Journal

The ASSJ's journal, Contemporary Jewry, serves as the single source for the social scientific consideration of world Jewry, its institutions, trends, character, and concerns. In its pages can be found work by leading scholars and important new researchers from North America, Europe, Australasia, and Israel. While much relevant scholarship about Jewry is published in general social science journals, as well as more narrowly focused periodicals, no single scholarly journal focuses primarily on the social scientific study of Jewry.

Over 150 articles have been published in Contemporary Jewry since its inception. Each issue includes articles or review essays across a variety of social science disciplines, including anthropology, demography, economics, education, ethnography, history, politics, population, social psychology, and sociology. In addition, many issues include research notes or important work originally published in Hebrew but translated and made available to the English language reader. Special issues have focused on such topics as the National Jewish Population Survey, Jewish community surveys, Ultra-Orthodox Jews, women in the Holocaust, economic frameworks for understanding Jewry, and Jewry in Israel. Individual articles have ranged from Jewish identity in Syria, the Ukraine, to New Zealand, and Israel; from an analysis of rabbis’ salaries to an historical study of Jewish women physicians in Central Europe; from survey research to ethnography to historical analysis.

Each year Contemporary Jewry includes the Marshall Sklare Award lecture, delivered at the Association of Jewish Studies conference in co-sponsorship with Association for the Social Scientific Study of Jewry, the founding association of the journal, by distinguished scholars chosen to receive the award because of their contributions to the field of the social scientific study of Jewry. The distinguished editorial board reflects the multi-disciplinary nature of the journal.

To learn more, please click here.

For on-line access for ASSJ members, please click here and log in from the menu on the top right of the page.  Members whose subscription to the journal is online-only are encouraged to sign up for an alert.  To do so, log in to your account and scroll down to the bottom of the page.  Under "Additional Links," click on the link to "Register for Journal Updates" and follow the directions on the subsequent screen.

To submit an article, please click here.


 

Table of Contents for current issue (vol. 36, no. 3)

Special issue on Jewish community studies

Editor’s Introduction to the Special Issue on Community Studies

Harriet Hartman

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The Challenges of Local Jewish Community Studies: An Introduction

Laurence Kotler-Berkowitz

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Everything You Need to Consider When Deciding to Field a Survey of Jews: Choices in Survey Methods and Their Consequences on Quality

David Dutwin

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Good Practices in Local Jewish Community Studies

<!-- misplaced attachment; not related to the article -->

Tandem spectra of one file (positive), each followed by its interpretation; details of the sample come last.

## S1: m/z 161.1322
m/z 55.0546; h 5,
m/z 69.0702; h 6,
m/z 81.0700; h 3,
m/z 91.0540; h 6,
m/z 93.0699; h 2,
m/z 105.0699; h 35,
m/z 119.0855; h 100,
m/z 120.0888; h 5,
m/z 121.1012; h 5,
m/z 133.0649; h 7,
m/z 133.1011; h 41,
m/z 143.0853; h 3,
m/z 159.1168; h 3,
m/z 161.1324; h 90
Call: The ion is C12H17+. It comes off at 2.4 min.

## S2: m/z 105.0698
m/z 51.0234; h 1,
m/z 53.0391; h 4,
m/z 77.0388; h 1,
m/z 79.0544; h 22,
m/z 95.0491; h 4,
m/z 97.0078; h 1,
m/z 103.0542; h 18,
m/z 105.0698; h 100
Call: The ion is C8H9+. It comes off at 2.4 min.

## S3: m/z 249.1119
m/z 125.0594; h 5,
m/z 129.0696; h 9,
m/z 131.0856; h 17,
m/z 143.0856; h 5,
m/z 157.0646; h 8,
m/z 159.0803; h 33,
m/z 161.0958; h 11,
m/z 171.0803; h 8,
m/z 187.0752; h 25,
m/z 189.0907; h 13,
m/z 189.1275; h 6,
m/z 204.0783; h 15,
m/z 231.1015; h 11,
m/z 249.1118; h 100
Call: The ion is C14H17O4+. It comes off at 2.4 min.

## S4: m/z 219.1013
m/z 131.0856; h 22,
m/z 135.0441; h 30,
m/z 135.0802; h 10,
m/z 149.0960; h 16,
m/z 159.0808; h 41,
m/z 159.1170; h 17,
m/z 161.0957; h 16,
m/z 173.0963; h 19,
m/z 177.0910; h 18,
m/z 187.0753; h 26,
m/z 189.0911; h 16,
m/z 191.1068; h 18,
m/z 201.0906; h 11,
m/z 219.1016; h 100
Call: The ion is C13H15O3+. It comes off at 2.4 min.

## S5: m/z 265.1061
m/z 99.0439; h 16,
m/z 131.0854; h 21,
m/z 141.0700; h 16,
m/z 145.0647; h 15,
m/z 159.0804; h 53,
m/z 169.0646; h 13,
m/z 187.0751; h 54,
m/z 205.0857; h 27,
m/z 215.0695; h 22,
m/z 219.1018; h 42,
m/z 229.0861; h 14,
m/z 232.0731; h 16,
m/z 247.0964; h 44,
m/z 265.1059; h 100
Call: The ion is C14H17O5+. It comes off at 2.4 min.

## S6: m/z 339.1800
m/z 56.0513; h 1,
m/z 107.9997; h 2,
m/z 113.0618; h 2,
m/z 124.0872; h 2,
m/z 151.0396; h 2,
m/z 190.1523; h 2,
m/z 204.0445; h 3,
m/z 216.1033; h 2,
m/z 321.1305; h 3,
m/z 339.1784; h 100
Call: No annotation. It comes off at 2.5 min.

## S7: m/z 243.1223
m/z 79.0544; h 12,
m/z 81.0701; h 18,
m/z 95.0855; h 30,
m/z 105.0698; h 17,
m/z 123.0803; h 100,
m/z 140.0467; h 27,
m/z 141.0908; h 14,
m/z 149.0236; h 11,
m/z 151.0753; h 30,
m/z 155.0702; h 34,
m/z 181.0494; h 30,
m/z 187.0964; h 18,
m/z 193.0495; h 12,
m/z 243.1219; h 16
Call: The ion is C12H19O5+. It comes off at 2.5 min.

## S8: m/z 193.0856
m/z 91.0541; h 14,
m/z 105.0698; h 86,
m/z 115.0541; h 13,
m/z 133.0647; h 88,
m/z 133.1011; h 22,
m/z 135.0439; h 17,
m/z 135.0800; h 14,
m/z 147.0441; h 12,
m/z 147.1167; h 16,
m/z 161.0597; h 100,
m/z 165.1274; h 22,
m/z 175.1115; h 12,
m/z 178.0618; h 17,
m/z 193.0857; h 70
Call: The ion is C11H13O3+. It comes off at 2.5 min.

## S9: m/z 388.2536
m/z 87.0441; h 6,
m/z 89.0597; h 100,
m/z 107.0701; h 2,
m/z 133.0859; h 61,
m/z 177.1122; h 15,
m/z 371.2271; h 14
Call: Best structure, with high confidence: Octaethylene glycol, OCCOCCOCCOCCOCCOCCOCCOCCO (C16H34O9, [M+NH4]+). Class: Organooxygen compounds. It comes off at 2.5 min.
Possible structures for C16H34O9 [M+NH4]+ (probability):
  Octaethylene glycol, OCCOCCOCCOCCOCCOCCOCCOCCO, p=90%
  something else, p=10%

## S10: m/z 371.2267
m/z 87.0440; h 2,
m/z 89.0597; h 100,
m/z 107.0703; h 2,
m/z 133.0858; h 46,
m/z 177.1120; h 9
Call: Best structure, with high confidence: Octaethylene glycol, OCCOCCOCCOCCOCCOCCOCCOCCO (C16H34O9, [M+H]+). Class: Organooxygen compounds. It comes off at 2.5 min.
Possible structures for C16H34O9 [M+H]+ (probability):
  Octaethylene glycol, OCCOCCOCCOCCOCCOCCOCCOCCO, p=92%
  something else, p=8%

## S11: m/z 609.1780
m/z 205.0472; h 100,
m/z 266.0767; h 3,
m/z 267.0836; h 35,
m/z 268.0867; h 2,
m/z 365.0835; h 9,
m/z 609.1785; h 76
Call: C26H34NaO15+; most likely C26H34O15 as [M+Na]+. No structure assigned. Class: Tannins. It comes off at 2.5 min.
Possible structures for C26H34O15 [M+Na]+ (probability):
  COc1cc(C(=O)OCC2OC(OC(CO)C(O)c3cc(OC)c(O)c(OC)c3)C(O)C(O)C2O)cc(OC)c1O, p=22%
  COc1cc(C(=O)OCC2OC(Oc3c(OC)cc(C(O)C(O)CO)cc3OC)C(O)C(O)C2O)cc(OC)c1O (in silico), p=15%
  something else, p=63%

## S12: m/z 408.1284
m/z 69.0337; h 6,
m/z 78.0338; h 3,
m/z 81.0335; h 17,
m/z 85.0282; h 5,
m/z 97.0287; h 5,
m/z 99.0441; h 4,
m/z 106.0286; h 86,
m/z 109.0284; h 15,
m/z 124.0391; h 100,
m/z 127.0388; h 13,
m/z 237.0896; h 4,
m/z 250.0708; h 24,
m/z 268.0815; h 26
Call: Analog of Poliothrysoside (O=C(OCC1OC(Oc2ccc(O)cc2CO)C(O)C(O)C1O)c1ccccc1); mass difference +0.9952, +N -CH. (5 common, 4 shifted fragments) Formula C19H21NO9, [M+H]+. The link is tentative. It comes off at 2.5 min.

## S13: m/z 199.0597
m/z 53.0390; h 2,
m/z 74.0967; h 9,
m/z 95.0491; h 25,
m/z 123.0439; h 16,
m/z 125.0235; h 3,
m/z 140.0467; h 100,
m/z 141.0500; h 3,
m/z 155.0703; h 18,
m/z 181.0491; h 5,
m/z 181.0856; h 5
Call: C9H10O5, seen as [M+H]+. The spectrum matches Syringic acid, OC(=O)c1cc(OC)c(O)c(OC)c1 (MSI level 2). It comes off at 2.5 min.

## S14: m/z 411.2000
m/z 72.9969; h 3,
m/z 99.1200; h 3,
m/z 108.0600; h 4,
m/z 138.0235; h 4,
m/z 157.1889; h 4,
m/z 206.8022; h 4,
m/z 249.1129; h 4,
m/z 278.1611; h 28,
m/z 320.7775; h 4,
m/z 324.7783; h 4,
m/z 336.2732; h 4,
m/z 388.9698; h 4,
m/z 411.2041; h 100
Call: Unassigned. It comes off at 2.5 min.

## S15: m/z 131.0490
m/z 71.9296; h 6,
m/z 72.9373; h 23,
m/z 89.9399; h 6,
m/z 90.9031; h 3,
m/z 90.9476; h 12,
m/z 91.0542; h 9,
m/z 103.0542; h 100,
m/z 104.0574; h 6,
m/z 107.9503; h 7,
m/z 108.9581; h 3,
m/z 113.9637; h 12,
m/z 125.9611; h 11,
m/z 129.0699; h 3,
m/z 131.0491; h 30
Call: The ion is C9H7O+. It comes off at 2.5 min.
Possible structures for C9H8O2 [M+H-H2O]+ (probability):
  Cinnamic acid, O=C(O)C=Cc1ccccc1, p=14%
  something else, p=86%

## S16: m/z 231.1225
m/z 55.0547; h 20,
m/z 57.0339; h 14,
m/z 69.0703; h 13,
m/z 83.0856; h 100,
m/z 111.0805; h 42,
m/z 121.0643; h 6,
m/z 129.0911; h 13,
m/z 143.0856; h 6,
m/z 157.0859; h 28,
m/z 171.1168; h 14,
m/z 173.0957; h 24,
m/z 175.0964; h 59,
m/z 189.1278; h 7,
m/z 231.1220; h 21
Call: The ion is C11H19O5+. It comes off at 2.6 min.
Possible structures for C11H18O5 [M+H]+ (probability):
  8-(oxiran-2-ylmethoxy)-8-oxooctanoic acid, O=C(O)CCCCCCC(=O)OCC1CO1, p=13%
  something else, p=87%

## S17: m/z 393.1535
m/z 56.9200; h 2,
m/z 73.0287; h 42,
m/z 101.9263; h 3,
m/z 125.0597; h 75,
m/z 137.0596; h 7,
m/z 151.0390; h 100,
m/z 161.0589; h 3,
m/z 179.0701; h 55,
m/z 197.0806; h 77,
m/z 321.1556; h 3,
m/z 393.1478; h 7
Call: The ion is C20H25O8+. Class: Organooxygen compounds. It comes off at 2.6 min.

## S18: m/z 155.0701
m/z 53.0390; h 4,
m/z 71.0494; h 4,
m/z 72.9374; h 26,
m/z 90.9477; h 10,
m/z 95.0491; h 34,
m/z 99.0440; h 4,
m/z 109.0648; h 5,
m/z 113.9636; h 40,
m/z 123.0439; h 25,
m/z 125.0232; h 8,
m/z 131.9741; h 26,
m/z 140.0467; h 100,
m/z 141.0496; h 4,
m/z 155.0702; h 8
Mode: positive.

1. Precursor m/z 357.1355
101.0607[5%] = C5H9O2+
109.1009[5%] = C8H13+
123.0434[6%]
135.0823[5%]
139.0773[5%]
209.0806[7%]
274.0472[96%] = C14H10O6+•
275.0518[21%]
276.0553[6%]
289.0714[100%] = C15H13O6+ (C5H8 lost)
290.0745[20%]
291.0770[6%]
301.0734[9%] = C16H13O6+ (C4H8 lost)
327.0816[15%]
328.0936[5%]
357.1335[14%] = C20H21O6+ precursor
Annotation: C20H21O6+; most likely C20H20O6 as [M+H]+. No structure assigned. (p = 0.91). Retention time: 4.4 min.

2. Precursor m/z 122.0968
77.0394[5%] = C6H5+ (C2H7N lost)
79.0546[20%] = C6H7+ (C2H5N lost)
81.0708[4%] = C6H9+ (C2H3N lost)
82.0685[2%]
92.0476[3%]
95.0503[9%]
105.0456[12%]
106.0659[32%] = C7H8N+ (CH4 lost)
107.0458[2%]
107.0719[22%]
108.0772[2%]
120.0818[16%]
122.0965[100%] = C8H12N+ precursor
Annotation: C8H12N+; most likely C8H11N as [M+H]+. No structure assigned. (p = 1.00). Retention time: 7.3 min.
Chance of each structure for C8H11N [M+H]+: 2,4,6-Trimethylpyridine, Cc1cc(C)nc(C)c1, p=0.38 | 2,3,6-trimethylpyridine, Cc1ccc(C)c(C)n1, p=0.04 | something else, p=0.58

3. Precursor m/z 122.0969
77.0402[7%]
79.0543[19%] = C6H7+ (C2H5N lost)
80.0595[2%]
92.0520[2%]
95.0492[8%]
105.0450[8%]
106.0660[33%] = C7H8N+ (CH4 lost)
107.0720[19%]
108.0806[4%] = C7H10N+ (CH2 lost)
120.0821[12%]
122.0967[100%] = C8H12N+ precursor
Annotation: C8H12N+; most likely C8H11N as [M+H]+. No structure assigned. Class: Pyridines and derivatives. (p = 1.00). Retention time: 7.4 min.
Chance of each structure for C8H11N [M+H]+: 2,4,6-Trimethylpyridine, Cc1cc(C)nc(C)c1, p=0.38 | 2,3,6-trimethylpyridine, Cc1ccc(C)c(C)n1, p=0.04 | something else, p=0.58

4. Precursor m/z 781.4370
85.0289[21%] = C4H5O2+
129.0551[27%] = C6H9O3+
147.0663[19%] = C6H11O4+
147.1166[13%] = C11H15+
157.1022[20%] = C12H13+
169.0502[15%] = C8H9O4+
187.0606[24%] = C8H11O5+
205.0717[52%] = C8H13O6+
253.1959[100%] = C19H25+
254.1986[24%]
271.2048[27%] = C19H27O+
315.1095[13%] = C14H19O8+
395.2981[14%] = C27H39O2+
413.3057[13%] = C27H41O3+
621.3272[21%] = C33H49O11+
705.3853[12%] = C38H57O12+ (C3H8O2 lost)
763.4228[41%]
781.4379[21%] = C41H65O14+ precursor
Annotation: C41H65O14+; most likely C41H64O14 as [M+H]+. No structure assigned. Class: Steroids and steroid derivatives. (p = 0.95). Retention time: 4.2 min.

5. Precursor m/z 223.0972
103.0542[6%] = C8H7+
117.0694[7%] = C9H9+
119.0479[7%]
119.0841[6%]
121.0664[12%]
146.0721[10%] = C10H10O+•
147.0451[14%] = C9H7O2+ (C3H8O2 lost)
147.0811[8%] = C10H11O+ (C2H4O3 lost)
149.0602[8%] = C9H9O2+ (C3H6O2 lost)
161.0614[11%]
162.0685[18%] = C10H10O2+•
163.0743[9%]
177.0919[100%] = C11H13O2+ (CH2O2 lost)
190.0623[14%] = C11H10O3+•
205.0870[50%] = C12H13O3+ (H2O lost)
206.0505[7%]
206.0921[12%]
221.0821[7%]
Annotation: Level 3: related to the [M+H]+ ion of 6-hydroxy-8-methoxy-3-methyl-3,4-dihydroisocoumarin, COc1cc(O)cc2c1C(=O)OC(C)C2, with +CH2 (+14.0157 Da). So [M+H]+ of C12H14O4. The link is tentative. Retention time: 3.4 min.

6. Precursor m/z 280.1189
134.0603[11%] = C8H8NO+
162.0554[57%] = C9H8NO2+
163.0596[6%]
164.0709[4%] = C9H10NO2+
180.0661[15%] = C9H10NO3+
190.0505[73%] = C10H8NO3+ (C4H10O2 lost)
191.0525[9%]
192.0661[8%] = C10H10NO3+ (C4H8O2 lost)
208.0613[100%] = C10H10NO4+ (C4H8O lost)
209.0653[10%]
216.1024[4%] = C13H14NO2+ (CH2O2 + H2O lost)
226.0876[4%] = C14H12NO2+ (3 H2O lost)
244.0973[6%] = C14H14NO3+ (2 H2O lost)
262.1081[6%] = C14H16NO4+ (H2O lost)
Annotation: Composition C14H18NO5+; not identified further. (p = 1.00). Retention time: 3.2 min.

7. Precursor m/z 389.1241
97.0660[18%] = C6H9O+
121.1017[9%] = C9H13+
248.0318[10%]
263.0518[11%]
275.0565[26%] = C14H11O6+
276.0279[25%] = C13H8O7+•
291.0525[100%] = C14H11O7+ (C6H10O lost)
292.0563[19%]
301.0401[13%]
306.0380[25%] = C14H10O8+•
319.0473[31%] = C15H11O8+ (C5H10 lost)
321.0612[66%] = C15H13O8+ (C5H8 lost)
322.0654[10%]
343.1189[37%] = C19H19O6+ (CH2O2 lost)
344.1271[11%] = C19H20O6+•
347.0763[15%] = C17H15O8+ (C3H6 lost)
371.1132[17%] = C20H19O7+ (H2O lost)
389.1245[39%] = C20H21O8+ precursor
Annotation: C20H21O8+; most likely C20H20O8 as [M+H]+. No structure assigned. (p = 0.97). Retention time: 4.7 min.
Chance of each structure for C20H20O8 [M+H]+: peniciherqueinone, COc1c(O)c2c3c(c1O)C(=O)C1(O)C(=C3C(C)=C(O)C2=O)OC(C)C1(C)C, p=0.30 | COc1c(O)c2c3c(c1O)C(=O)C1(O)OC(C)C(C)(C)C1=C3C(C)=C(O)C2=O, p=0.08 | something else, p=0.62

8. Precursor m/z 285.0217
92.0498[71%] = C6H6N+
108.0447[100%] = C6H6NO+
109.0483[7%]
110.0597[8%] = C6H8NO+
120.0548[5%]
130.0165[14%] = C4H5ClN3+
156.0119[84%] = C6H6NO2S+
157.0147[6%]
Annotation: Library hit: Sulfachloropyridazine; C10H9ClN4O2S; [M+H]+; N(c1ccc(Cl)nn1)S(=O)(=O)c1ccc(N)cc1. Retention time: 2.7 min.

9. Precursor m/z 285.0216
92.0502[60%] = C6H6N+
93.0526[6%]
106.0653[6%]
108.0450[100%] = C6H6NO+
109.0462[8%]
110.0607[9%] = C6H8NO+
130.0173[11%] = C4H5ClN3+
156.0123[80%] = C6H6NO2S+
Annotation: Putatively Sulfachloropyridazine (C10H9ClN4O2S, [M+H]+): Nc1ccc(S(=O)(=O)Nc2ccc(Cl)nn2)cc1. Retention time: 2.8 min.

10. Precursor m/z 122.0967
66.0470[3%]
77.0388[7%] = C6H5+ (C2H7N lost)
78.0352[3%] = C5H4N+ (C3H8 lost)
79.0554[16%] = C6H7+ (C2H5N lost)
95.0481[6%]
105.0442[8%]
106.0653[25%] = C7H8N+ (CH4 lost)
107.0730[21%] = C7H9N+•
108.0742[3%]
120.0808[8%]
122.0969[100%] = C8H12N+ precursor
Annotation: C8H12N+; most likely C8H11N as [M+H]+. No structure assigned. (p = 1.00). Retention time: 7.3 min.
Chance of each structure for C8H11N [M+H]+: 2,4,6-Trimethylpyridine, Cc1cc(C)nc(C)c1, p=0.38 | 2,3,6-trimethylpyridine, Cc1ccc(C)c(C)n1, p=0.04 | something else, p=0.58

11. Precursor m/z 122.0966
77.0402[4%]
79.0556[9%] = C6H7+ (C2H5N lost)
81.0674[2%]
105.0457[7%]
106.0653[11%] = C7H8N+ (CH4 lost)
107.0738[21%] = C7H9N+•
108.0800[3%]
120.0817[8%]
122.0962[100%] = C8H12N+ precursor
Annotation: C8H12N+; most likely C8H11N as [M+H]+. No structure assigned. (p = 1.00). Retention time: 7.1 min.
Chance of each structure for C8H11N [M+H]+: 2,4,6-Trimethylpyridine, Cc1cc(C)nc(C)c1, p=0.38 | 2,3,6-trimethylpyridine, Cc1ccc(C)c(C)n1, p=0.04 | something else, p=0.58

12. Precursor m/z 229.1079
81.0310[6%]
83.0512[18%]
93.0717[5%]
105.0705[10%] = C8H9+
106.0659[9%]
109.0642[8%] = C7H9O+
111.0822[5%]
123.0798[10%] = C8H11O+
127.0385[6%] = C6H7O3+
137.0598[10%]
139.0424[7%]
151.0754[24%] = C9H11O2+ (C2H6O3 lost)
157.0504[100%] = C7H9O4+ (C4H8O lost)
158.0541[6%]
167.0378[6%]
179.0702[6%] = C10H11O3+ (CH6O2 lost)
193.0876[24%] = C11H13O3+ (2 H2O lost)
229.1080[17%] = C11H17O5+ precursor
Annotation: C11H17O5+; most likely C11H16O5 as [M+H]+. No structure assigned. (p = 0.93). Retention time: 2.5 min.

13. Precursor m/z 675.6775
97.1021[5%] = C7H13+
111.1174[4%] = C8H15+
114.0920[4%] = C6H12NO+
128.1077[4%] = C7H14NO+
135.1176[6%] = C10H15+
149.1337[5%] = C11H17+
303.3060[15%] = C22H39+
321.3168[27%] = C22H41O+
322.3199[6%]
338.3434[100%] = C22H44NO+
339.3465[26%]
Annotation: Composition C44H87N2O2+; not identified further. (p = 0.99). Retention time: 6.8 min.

Ira M. Sheskin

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Deficient, If Not Distorted: Jewish Community Studies That Totally Rely upon Known Jewish Households

Steven M. Cohen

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‘All Politics is Local’: Challenges in the Study of Local Jewish Communities

Janet Krasner Aronson, Matthew Boxer & Leonard Saxe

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Jewish Community Studies as Seen Through a Business Lens

Susan J. Levine & Sindey Dranoff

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Jewish Community Population Studies: Where Do We Go From Here?

Jacob B. Ukeles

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On Jewish Community Studies

Ron Miller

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One Survey Can Make a Difference: Building Connections in New Mexico via Research

Benjamin Kupersmit & Marina Rabinowitz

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Reflections on Local Jewish Population Surveys

Bruce A. Phillips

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Using Best Survey Practices for Jewish Community Studies

David A. Marker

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Keeping Perspective: The Value of Studying Jews in a Comparative Context

Alan Cooperman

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U.S. Jewish Community Studies: Eight Response Arguments

Sergio DellaPergola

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Evolving Forms and Functions: Reconsidering Local Studies in Light of a Century of Practice

Bethamie Horowitz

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Data is Not Fate: The Federations’ Role in Interpreting Community Studies

Barry Shrage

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Kim, Helen Kiyong and Noah Samuel Leavitt. JewAsian: Race, Religion, and Identity for America’s Newest Jews

Ari Y. Kelman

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Dov Waxman: Trouble in the Tribe: The American Jewish Conflict Over Israel

Rachel Fish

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For additional discussion of this issue, please visit the Contemporary Jewry Forum.